Unemployment in the 17-nation euro zone rose to a record high in May to 11.1 percent up from 11.0 percent in April, the highest since the data series started in 1995 and the highest since the euro was created in 1999. Joblessness has risen in the euro zone for the past fourteen months.
In May, 17.561 million people were unemployed, an increase of 88,000 from the previous month, says EU statistics body Eurostat. Spain’s unemployment rate, which is the highest in the EU, rose 24.6 percent in May, up from 24.3 percent.
A number of European companies including Deutsche Lufthansa AG, PSA Peugeot Citroen and Air France-KLM Group are seeking to eliminate jobs in order to lower costs as the fears over the ongoing fiscal crisis are more and more entrenched.
In the BBC, Chris Williamson, chief economist at data provider Markit: “Companies are clearly preparing for worse to come, cutting back on both staff numbers and stocks of raw materials at the fastest rates for two-and-a-half years.” A separate report, the manufacturing Purchasing Managers’ Index (PMI), showed manufacturing declining in June, for the eleventh straight month.
Mark Miller, an economist at Capital Economics Ltd. in London, in Bloomberg, described the “overall picture” as “worrying, as problems in the real economy are being compounded by problems in financial markets…. It’s very difficult to see an immediate end to this.”
Euro Zone in a Recession?
Holger Schmieding, chief economist at Berenberg Bank in London, said simply in the New York Times that “the data show the euro zone is in a recession.” Schmieding also said that the European Central Bank (ECB) must “step up and do its part” at a policy council on Thursday.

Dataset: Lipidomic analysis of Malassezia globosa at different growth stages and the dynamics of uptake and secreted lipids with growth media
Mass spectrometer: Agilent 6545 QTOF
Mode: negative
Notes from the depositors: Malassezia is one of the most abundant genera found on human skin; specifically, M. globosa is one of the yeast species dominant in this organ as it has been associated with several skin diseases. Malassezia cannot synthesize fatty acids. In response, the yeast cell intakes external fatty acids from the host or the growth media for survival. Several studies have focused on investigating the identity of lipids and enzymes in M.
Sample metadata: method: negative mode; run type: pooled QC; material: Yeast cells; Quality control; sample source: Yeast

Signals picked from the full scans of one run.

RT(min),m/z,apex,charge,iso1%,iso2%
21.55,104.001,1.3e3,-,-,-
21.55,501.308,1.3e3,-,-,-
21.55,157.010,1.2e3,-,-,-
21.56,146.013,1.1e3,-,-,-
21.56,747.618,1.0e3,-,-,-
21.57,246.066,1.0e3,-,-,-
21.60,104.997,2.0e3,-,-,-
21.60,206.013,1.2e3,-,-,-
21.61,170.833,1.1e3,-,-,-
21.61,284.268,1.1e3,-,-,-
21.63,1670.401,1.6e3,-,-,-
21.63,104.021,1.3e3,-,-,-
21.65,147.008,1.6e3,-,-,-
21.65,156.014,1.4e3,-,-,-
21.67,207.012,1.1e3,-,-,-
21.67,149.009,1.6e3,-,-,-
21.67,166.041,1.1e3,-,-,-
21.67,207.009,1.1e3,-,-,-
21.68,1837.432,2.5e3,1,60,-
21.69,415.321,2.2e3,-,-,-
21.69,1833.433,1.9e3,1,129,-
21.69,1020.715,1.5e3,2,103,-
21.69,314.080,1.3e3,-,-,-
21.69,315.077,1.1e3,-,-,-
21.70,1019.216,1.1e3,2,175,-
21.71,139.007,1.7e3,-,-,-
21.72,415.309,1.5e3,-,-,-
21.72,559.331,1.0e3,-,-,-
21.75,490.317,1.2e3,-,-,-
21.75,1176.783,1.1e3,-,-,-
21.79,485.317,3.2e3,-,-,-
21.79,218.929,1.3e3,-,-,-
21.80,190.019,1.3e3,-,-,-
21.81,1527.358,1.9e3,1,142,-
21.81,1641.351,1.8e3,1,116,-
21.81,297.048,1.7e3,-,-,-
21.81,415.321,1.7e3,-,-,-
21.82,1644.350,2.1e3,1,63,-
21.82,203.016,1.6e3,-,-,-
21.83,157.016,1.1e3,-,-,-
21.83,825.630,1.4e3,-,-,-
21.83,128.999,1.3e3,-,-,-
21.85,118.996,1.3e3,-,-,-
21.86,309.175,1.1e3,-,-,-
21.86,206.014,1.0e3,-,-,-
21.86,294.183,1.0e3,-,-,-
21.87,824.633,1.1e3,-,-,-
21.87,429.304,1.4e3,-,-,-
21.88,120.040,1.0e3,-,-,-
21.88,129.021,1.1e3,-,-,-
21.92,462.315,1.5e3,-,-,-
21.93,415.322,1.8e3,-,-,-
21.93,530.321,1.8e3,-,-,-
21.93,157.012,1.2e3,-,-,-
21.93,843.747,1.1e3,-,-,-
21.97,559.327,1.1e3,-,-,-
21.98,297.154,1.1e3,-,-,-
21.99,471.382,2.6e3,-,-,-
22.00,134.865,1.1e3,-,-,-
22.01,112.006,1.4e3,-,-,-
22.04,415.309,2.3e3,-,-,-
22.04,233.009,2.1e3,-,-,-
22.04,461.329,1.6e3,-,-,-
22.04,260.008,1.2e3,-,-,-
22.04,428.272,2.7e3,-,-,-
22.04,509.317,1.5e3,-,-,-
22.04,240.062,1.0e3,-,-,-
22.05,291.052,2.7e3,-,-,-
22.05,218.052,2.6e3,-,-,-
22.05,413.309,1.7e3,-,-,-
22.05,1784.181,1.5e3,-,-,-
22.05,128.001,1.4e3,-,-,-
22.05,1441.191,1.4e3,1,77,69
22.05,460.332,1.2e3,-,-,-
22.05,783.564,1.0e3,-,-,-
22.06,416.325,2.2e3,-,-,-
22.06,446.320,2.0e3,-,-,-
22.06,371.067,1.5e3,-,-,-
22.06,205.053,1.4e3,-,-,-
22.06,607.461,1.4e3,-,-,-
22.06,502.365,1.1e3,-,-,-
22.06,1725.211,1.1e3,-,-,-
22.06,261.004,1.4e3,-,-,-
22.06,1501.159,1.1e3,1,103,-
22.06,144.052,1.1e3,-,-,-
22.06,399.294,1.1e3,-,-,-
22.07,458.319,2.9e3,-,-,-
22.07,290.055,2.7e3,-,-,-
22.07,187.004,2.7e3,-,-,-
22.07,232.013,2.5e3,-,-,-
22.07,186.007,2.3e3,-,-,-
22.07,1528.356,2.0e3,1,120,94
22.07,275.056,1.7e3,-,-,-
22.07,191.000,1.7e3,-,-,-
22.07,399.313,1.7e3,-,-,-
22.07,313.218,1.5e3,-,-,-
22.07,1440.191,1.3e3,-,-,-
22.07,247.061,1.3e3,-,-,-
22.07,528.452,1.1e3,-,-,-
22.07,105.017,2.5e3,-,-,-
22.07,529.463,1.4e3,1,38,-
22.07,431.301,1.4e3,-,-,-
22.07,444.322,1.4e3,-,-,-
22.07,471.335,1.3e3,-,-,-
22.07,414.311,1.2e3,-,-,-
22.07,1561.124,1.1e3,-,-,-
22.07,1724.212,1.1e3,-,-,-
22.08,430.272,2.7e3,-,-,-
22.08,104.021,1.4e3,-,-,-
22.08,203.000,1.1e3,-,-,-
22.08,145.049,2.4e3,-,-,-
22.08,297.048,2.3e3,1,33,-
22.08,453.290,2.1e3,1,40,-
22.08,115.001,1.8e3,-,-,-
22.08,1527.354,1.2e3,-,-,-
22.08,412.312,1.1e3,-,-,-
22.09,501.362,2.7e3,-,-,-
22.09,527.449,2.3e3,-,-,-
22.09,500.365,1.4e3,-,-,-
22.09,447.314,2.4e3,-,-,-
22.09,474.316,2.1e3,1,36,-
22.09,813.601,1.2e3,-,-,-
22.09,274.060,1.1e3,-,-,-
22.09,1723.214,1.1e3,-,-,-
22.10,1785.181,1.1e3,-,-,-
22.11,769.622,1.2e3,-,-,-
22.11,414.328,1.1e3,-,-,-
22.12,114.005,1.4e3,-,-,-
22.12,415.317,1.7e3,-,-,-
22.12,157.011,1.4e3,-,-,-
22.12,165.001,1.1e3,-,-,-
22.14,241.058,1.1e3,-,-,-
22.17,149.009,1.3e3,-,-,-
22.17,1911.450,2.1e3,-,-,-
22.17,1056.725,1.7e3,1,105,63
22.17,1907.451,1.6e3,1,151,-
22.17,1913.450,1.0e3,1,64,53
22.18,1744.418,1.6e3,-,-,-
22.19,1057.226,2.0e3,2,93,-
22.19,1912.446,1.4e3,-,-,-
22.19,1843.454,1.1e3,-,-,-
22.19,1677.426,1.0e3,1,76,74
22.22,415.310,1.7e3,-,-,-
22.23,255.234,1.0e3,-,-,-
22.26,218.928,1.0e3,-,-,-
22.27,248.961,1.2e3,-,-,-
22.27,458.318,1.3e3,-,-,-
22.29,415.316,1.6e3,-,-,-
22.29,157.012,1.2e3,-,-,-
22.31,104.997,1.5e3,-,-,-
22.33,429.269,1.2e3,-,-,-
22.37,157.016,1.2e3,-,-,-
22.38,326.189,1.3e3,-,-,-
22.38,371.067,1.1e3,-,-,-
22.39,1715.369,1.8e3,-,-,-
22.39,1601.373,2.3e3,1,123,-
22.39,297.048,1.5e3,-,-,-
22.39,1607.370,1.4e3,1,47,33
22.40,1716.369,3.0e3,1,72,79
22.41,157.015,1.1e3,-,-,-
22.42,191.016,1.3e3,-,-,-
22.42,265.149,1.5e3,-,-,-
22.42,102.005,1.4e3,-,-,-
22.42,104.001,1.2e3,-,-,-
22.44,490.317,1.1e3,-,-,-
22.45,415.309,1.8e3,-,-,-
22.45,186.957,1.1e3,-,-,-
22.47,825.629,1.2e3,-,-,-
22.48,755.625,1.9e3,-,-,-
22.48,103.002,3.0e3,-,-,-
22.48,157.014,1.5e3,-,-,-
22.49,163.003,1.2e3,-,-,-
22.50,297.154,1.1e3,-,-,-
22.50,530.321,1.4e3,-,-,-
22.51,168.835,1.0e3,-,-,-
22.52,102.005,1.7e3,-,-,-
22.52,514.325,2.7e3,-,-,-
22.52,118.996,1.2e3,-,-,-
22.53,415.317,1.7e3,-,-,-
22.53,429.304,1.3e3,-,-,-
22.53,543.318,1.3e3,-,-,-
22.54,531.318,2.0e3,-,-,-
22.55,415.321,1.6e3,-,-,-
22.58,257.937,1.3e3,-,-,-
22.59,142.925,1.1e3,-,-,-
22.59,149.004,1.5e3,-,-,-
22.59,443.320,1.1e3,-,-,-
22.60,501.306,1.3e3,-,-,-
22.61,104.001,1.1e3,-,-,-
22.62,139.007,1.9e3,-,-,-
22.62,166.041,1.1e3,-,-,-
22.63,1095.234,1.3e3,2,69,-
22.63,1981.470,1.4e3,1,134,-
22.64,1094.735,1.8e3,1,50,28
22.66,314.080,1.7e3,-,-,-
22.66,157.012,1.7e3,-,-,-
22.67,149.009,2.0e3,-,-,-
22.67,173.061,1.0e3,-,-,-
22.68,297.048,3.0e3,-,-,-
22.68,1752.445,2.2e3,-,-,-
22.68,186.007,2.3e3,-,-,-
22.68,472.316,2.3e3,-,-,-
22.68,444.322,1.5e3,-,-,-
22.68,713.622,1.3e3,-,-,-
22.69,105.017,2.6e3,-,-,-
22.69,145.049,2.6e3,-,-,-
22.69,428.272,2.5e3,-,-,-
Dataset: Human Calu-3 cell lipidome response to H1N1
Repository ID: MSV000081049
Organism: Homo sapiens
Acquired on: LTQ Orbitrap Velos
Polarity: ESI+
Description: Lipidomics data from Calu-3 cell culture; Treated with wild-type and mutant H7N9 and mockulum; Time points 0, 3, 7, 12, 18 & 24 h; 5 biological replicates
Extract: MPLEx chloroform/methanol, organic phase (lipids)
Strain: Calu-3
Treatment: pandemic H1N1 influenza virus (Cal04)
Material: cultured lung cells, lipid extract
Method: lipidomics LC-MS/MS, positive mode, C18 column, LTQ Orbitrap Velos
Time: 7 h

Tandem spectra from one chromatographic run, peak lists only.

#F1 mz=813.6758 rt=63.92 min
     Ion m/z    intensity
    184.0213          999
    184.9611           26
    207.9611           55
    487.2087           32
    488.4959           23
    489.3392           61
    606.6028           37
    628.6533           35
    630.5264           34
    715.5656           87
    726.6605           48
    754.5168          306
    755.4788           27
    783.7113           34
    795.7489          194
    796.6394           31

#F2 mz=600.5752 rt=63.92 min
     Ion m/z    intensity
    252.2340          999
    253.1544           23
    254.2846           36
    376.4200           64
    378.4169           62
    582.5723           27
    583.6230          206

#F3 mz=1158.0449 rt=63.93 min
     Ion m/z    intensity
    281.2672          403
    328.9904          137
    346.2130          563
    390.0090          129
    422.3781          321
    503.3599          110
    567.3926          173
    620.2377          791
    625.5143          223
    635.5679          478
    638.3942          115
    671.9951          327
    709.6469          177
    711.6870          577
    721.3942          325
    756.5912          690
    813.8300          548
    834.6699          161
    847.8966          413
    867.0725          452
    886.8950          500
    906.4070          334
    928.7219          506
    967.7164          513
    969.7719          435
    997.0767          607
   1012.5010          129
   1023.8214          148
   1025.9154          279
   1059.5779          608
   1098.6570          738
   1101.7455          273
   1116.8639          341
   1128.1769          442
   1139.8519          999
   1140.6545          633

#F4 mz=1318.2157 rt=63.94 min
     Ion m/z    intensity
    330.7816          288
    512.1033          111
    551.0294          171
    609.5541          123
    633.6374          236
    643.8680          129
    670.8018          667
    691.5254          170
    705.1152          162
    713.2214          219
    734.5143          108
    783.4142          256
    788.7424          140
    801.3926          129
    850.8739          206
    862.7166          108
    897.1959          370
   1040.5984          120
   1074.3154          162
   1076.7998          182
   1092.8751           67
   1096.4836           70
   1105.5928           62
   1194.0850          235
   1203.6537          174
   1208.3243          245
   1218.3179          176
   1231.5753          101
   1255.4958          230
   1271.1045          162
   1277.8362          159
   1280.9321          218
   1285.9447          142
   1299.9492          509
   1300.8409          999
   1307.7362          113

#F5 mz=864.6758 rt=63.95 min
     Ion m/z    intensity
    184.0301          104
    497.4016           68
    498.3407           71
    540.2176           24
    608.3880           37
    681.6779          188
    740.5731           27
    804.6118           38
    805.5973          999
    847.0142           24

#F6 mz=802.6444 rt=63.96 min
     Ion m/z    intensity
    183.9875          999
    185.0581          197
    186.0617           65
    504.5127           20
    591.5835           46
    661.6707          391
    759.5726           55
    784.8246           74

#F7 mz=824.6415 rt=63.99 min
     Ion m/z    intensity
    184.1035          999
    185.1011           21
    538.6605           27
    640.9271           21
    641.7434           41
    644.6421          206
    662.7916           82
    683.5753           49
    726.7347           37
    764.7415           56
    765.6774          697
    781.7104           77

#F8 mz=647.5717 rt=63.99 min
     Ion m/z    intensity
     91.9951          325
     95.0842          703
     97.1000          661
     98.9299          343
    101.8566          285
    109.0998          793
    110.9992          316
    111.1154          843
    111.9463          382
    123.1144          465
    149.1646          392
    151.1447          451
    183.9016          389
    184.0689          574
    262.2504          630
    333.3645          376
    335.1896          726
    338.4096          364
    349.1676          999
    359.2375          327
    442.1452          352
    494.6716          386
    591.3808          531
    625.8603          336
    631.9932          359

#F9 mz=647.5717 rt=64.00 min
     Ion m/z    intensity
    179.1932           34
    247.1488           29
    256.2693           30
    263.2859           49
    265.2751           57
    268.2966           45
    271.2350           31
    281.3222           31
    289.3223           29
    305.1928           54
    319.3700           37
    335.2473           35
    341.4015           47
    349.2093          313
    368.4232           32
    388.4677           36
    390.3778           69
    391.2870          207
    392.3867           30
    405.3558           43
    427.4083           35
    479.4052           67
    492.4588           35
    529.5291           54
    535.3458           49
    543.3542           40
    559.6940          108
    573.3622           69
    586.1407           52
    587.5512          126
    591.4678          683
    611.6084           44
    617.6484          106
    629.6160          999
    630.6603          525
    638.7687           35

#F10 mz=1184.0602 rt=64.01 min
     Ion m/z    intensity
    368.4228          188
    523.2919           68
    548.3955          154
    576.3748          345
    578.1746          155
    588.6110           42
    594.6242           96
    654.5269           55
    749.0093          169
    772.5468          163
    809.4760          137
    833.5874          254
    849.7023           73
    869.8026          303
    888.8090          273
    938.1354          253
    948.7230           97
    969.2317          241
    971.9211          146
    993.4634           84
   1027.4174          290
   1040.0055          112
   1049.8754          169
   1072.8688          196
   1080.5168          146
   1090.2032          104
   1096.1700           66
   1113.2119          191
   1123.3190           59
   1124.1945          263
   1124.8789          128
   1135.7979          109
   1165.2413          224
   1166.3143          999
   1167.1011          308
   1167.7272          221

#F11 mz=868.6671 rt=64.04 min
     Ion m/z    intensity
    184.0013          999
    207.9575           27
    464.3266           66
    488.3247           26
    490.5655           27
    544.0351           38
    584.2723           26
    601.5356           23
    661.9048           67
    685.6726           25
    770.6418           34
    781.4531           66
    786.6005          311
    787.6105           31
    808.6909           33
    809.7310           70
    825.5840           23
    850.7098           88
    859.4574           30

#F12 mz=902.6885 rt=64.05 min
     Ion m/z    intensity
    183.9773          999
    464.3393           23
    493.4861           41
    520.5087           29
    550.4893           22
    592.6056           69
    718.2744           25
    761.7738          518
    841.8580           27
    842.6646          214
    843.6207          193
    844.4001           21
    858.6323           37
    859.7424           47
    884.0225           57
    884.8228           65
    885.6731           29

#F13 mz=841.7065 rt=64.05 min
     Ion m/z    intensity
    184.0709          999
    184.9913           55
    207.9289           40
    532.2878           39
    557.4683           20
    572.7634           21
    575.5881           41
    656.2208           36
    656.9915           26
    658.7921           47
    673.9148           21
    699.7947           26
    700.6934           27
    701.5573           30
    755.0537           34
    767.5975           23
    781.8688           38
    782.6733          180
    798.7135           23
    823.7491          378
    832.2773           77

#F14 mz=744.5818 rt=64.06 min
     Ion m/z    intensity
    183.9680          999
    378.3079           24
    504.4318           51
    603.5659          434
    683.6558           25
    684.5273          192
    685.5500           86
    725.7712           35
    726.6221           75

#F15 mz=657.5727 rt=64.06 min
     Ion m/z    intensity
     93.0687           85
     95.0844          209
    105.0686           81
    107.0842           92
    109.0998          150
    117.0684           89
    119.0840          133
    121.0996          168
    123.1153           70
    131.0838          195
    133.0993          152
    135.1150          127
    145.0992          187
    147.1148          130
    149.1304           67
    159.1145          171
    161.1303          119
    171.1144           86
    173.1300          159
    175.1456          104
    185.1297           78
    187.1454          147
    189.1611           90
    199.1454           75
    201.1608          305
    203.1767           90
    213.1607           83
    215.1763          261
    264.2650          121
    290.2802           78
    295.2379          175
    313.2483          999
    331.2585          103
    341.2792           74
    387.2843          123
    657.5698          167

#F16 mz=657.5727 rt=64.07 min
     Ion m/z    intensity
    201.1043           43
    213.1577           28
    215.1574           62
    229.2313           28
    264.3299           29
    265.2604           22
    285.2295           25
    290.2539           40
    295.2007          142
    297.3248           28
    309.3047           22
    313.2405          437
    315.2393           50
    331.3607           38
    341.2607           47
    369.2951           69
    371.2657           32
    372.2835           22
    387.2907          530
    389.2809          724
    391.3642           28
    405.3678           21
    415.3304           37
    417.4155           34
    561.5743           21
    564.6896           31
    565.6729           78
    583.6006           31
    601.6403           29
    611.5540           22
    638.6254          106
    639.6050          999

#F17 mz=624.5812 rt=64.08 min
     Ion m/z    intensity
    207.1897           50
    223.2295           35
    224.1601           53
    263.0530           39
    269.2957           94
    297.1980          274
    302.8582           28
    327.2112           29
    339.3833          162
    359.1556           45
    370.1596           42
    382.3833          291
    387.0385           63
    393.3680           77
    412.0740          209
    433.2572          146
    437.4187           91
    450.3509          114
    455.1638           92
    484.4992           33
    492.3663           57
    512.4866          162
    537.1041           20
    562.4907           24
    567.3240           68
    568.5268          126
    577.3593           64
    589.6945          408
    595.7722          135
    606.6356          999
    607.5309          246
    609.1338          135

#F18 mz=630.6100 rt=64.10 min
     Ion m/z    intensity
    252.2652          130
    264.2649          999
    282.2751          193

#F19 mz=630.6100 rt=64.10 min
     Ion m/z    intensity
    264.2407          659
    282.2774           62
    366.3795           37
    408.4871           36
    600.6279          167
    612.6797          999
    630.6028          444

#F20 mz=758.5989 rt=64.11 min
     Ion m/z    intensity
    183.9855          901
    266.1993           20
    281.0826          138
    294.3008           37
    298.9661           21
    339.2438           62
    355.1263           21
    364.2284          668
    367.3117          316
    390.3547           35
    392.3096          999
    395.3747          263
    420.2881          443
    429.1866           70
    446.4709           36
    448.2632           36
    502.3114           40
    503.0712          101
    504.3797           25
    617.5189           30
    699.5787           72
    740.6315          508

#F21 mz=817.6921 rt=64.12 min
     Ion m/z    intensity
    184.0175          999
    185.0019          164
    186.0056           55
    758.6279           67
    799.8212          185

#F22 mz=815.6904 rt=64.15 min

But it is also up to European leaders to act to resolve the euro zone debt crisis, which has dragged on since December of 2009. Mario Draghi, the ECB president, had said on May 31 that the bank is reaching the limits of its powers to address the crisis.
Last Friday, after a night of negotiations at the euro zone summit, politicians announced that bailout funds could be used to recapitalize struggling banks, rather than the funds going first to governments and driving up their debt. European leaders also initiated steps to create a unified banking regulator for the euro zone to “break the link between worries about banks and sovereign finances.”
The need for European politicians to act only grows as what the New York Times calls a “vicious cycle in which reduced government outlays contribute to declining growth, government revenue falls further, generating new pressure to cut spending” is already imminent.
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